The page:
Source: Offshore Energy Today
Transocean (NYSE:RIG) reported Q4 revenue of $974 million and EPS of $0.63. The company beat on revenue by $164 million. RIG closed up over 3% after earnings were released. I had the following takeaways on the quarter.
Contract Revenue Continues To Decline
Transocean's total revenue of $974 million was up 8% sequentially and down 47% Y/Y. Its other revenue included a $169 million early termination fee for a drilling contract. Sans the early termination fee, total revenue would have been down 11% Q/Q. That said, its core contract revenue continues to decline.
Contract revenue fell 10% sequentially. The biggest decliner was Midwater Floaters which was off 66%; I actually expected this segment to outperform and have the most upside at current oil prices. Ultra-deepwater Floaters fell 4%. This segment represents over 70% of total contract revenue, up from 66% in Q3. Deepwater drilling is prohibitively expensive vis-a-vis other offshore segments. Experts predict offshore will be the last segment of the oil industry to rebound. It might not happen until 2018 or beyond.
For now, the offshore market remains oversupplied and dayrates continue to fall. Transocean's average daily revenue fell 1% sequentially. The biggest decline was in Mid-Water Floaters which saw dayrates fall 47%; Ultra-deepwater Floaters were next with an 18% decline. Moreover, fleet utilization was only 46% during the quarter, down from 49% in Q3 and 60% in the year earlier period.
Is $60 Oil The Magic Number?
The sharp rebound in oil prices off their January 2015 lows has been a boon to certain segments of the oil industry. North American shale plays have been making money hand over fist; the increase in the rig count implies drilling will continue at current oil prices. However, Transocean's management believes prices must stay above $60 to spur investment in offshore drilling:
While we and the rest of the off-shore drilling industry have done an admirable job of reducing cost through the downturn, the IOCs are unlikely to sanction new projects until we see a sustainable price per barrel in excess of $60. For 2017, we currently expect the IOCs to continue to preserve liquidity while the NOCs independent take advantage of the favorable drawing economics currently available in the market and move forward with some of their programs. As we look towards 2018, we are increasingly encouraged.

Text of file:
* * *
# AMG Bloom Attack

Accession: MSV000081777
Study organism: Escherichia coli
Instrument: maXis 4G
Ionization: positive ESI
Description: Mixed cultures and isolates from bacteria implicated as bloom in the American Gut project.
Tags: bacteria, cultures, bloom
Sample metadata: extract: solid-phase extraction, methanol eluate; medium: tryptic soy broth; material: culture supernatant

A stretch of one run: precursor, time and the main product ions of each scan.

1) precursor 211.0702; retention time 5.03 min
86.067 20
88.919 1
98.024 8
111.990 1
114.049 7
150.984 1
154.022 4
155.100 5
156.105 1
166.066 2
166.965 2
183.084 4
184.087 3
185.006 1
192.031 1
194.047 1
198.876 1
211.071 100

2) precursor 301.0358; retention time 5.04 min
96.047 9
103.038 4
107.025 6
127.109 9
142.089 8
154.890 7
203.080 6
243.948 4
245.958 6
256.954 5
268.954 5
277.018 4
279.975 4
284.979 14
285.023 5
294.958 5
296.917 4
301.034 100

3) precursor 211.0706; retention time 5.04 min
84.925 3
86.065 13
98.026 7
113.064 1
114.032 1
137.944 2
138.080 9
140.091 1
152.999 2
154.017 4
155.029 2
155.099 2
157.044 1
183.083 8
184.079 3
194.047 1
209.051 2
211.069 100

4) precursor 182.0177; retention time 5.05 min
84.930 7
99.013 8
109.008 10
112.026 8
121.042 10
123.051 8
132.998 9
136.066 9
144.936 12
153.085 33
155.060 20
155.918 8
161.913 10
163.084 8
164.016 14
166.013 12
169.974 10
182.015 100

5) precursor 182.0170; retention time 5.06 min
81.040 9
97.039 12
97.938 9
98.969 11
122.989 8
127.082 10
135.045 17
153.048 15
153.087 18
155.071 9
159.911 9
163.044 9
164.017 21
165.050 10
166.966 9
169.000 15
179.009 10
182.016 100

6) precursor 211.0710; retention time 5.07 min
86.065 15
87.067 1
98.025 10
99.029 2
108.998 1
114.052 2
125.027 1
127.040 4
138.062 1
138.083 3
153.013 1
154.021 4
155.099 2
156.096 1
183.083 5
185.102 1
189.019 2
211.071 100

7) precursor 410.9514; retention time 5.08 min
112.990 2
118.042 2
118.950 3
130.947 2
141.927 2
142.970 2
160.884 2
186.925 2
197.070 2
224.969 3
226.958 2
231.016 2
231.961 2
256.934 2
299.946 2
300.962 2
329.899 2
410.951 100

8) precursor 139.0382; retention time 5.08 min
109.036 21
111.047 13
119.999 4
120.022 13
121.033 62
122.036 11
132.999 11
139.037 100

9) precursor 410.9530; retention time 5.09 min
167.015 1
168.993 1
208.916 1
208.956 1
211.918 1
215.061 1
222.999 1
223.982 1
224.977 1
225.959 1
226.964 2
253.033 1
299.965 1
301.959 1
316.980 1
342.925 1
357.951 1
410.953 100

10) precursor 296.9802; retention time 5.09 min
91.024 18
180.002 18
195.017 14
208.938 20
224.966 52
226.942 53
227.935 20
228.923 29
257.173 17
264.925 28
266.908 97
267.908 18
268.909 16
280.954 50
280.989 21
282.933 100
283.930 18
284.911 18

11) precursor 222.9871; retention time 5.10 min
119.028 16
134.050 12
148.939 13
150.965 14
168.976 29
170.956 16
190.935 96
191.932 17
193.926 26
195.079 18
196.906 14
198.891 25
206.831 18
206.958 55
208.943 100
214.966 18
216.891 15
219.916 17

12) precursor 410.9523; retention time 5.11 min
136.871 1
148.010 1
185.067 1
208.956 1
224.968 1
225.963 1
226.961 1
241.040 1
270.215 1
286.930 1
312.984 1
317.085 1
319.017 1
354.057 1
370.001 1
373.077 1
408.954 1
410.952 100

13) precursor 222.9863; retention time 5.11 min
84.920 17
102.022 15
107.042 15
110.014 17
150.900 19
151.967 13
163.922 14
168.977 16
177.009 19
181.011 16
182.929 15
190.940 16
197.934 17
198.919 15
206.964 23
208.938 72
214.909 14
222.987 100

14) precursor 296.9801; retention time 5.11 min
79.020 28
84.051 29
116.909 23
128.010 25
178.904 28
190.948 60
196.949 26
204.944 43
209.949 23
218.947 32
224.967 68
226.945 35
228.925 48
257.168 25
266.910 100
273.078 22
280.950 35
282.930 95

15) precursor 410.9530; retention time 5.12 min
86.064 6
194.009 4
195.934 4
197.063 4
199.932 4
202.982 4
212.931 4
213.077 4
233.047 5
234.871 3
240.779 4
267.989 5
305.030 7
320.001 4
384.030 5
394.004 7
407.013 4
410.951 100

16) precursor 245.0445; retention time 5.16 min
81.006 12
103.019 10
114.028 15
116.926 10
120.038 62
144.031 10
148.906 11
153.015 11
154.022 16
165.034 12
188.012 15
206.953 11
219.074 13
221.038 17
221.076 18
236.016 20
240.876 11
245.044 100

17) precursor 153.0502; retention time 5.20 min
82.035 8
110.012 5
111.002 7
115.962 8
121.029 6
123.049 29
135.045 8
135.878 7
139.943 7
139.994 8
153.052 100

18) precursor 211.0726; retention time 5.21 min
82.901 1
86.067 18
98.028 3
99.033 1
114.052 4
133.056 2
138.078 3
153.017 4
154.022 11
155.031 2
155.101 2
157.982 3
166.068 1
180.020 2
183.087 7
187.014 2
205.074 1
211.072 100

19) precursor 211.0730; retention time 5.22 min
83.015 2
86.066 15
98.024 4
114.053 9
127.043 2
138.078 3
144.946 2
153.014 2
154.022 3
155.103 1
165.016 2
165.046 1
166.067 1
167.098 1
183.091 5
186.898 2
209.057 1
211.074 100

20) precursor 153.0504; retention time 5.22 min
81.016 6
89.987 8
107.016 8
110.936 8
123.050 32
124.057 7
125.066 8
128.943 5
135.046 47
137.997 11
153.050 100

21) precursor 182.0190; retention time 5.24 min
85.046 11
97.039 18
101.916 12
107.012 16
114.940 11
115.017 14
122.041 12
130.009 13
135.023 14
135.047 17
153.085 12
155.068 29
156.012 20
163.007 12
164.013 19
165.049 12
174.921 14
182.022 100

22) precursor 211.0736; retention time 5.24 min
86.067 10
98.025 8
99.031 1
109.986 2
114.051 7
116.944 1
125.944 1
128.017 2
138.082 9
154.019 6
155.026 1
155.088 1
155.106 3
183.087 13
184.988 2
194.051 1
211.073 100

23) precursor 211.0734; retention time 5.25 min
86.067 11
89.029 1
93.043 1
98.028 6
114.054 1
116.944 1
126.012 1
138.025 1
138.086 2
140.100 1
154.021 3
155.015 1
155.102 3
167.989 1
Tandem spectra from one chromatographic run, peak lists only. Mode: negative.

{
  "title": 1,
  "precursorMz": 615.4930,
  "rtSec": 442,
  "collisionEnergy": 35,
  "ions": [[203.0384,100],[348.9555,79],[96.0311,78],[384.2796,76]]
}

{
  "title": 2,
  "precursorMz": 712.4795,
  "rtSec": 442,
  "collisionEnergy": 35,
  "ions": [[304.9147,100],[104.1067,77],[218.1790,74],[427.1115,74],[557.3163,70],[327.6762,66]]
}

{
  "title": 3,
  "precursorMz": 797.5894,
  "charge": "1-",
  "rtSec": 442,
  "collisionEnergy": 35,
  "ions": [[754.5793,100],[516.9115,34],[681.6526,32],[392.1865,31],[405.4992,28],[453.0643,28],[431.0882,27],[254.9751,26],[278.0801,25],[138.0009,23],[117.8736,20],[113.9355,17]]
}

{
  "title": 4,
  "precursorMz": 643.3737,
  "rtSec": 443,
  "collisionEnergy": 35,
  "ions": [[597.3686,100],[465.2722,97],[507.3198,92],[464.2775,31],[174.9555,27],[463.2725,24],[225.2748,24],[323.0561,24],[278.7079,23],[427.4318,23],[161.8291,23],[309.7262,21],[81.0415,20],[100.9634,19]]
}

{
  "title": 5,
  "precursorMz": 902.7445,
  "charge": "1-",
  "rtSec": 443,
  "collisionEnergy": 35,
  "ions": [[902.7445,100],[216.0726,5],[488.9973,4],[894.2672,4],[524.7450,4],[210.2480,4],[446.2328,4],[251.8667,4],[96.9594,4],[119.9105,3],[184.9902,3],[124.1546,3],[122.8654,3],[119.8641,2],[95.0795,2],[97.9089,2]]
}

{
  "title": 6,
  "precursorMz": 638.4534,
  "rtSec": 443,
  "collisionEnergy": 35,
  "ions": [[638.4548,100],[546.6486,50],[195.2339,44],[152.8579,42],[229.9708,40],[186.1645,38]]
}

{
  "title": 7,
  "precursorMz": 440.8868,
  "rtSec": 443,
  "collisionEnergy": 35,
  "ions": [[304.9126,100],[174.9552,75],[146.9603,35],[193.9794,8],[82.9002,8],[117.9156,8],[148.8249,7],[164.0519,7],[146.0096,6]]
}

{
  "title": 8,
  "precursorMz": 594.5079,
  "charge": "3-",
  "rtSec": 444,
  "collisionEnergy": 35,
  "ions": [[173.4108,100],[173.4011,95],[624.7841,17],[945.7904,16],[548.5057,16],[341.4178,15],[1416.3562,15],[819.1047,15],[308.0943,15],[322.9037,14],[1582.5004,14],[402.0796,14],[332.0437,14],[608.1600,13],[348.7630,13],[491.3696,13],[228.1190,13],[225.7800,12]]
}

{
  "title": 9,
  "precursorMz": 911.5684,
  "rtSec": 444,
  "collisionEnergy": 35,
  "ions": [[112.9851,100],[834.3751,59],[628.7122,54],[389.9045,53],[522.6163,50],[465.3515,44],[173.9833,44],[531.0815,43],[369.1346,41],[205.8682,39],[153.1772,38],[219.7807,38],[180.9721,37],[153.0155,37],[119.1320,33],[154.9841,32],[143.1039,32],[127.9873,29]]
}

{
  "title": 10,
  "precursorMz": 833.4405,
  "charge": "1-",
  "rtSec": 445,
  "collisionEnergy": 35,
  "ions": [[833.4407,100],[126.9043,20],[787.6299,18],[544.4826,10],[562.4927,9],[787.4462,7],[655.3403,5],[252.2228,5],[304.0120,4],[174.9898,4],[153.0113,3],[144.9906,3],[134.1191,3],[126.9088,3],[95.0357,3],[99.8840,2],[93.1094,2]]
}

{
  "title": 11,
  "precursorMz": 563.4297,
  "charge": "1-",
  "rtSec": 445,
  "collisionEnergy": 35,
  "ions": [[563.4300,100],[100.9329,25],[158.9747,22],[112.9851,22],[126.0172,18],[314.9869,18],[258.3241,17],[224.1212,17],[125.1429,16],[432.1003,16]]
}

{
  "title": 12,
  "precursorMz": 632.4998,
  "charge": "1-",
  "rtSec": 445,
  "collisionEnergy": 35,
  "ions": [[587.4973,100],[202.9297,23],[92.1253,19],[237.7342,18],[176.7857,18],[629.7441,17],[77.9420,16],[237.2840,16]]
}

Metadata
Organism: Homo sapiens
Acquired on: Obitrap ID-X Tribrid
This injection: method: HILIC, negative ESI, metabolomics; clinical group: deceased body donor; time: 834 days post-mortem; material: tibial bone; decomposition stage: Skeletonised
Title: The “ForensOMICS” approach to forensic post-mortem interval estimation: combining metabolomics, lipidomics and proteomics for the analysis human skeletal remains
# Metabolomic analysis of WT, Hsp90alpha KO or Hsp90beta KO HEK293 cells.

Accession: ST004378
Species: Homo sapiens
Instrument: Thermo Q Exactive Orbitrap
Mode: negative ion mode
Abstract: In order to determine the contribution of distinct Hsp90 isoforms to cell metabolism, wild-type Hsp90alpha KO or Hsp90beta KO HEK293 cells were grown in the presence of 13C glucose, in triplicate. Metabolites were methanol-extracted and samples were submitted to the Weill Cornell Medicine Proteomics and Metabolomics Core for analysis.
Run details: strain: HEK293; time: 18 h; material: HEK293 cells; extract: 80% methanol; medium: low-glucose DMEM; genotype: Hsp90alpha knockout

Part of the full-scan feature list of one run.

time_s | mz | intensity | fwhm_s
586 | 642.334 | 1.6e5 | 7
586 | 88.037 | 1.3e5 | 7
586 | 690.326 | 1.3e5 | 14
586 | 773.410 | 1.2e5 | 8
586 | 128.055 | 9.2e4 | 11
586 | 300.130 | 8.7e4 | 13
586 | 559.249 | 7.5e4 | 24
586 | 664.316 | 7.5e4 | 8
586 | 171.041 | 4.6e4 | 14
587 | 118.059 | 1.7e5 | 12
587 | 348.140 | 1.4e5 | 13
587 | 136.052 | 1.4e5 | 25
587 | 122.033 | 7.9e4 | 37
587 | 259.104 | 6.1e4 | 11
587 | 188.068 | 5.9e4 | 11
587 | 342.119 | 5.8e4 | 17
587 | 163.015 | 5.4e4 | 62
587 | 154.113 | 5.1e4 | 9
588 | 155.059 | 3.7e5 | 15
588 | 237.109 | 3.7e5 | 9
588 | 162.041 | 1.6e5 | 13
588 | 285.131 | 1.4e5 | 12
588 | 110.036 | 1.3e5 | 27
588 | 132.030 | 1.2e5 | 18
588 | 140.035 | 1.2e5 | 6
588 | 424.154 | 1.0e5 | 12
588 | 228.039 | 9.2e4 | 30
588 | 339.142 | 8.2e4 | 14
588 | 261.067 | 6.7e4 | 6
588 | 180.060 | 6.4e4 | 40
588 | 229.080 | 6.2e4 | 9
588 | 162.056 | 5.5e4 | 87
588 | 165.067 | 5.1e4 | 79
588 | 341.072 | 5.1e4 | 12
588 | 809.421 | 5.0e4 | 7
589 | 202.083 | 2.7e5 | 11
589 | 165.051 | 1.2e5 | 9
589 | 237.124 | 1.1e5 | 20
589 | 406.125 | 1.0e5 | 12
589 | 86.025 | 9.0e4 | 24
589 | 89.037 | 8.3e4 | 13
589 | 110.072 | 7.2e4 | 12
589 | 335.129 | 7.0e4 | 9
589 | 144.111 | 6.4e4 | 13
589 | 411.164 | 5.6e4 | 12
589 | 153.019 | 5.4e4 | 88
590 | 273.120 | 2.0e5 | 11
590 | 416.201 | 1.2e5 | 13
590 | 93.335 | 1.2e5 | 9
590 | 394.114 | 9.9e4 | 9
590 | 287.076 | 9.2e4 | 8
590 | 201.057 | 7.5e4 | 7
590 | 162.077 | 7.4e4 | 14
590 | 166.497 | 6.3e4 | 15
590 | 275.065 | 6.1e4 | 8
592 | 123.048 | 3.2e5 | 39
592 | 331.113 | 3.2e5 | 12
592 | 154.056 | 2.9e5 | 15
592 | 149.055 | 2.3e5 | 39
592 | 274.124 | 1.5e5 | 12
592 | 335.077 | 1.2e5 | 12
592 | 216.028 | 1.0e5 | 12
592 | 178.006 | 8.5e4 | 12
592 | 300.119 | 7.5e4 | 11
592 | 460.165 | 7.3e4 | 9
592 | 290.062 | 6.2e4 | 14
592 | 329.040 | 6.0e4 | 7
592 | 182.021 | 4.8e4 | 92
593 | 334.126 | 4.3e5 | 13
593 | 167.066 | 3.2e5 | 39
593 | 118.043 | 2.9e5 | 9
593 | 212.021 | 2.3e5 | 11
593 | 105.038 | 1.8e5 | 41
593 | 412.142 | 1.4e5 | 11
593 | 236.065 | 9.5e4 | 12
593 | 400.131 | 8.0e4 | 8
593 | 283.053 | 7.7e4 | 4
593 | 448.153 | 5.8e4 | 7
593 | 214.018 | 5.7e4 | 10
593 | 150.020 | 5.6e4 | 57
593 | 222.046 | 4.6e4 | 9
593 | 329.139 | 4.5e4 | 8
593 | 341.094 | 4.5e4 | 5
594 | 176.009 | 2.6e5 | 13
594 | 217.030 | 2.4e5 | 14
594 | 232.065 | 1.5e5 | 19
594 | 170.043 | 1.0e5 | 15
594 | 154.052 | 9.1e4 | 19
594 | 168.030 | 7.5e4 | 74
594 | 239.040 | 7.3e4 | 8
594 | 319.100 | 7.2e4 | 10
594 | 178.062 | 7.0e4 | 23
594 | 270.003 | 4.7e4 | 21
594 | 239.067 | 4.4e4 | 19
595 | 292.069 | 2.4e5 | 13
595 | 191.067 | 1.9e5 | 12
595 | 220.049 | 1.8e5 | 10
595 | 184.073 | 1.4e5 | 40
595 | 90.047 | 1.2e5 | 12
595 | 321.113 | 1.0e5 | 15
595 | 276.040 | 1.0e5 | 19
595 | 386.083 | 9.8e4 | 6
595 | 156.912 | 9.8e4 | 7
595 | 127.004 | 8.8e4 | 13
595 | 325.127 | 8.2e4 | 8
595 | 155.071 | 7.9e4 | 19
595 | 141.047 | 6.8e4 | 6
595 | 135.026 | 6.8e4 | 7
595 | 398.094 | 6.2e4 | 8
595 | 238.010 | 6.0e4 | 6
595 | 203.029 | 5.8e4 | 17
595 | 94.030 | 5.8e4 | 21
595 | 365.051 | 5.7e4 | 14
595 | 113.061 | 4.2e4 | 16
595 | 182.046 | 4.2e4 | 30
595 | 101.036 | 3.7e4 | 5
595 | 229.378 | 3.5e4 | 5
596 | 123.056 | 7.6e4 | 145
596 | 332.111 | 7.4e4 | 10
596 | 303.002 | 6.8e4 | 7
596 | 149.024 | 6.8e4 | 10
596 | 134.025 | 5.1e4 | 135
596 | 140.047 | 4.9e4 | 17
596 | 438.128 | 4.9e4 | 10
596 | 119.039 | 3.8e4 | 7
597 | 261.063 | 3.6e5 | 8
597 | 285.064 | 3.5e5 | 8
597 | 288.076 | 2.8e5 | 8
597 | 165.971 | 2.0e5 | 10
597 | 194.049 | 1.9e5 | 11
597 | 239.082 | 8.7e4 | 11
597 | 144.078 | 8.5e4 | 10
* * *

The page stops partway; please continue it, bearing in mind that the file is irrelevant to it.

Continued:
I believe oil prices could remain range bound for some time. With the Dow (NYSEARCA:DIA) at nearly 20,000 who knows where RIG will trade a year from now? Until dayrates and utilization rates improve, Transocean could continue to tread water financially.
As the sector still looks for a bottom, the biggest determination of where company trades is whether investors believe it can survive. In my opinion, there is a delineation amongst drilling contracts - there are those with liquidity and those without. First of all, the company has a respectable EBITDA margin of 51% for full-year 2016. Transocean has reacted to the oil industry downturn by rationalizing the business, which helped stem cash burn.
Its working capital of $2.2 billion should be a large enough buffer to help sustain the company until equipment spending picks up. This is in stark contrast to Seadrill (NYSE:SDRL), which has negative working capital of over $1 billion. Transcoean's $8.3 billion in debt equates to 3.9x EBITDA. If the metric approaches 5x then it could enter junk territory and could become a cause for concern. It is paramount that the company keeps a lid on its cost of capital until the offshore drilling market rebounds. This appears manageable for now.
Transocean continues to tread water and will likely do so for the rest of 2017. At 5x EBITDA RIG remains a hold for now.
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I wrote this article myself, and it expresses my own opinions. I am not receiving compensation for it. I have no business relationship with any company whose stock is mentioned in this article.